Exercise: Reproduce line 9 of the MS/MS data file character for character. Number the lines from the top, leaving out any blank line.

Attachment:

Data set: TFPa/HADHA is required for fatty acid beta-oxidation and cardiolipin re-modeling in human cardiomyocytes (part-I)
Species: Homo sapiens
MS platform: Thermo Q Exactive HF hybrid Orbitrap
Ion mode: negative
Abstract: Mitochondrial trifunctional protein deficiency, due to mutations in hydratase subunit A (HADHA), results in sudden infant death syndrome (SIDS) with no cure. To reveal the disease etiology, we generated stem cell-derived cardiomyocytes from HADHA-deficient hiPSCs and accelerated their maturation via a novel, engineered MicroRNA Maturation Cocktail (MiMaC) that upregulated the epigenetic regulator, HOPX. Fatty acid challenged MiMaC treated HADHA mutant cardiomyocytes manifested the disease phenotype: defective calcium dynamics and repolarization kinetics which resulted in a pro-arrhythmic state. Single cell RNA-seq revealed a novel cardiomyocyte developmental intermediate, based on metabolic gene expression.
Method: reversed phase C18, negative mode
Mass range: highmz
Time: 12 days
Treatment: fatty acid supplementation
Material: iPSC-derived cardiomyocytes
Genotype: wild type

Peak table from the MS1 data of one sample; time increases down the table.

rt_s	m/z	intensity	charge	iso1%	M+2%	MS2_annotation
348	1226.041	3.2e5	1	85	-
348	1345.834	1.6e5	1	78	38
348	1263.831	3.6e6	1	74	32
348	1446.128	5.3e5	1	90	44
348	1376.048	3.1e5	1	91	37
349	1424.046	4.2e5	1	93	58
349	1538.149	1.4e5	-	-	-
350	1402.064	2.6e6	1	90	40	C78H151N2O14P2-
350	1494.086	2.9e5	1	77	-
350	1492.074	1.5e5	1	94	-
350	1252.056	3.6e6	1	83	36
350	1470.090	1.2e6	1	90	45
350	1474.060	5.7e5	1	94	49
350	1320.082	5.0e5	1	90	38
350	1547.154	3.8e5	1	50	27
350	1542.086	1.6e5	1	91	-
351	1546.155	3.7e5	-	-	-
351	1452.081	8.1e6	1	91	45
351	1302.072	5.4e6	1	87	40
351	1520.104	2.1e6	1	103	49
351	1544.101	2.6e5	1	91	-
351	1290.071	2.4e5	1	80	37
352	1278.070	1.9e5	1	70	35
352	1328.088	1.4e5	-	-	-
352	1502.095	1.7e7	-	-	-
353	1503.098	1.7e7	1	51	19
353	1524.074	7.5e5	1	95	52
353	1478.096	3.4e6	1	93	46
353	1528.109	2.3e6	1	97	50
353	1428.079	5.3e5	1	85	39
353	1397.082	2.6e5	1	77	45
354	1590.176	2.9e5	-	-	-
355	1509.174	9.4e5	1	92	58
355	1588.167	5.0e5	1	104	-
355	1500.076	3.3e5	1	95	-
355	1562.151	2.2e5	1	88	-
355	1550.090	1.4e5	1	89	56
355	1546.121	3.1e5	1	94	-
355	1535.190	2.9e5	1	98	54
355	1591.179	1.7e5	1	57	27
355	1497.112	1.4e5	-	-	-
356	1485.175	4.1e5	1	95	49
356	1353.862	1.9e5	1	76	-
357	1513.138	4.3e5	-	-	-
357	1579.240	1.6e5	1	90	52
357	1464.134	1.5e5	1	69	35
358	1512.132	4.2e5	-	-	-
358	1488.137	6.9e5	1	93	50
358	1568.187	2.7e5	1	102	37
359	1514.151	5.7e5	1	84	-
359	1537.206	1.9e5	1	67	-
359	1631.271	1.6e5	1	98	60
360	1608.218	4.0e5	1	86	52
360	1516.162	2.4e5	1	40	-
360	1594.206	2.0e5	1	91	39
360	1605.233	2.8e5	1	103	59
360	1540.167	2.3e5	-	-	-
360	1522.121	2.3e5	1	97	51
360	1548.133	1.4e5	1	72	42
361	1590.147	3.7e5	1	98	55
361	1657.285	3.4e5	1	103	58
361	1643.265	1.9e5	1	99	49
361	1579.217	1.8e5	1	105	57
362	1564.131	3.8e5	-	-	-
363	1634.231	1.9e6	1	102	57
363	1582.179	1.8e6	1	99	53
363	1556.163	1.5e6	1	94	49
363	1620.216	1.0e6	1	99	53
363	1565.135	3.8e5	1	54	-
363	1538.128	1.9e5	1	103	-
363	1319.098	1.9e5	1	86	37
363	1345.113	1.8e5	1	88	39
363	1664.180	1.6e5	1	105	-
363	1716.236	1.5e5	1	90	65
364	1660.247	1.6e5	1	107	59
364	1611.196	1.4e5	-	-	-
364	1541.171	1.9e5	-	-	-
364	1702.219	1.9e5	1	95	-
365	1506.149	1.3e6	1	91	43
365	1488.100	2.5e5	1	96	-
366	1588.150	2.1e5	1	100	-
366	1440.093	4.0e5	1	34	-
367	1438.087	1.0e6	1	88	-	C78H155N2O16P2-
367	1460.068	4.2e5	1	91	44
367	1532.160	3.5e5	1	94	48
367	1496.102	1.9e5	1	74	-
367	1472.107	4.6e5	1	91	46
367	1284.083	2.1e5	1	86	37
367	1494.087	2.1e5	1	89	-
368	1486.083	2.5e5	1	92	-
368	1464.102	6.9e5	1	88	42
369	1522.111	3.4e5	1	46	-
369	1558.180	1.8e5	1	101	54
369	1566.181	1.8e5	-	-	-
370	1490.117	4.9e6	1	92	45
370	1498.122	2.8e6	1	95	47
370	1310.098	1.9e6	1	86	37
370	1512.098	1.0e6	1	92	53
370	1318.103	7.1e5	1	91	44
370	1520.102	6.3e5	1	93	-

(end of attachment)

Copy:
Treatment: fatty acid supplementation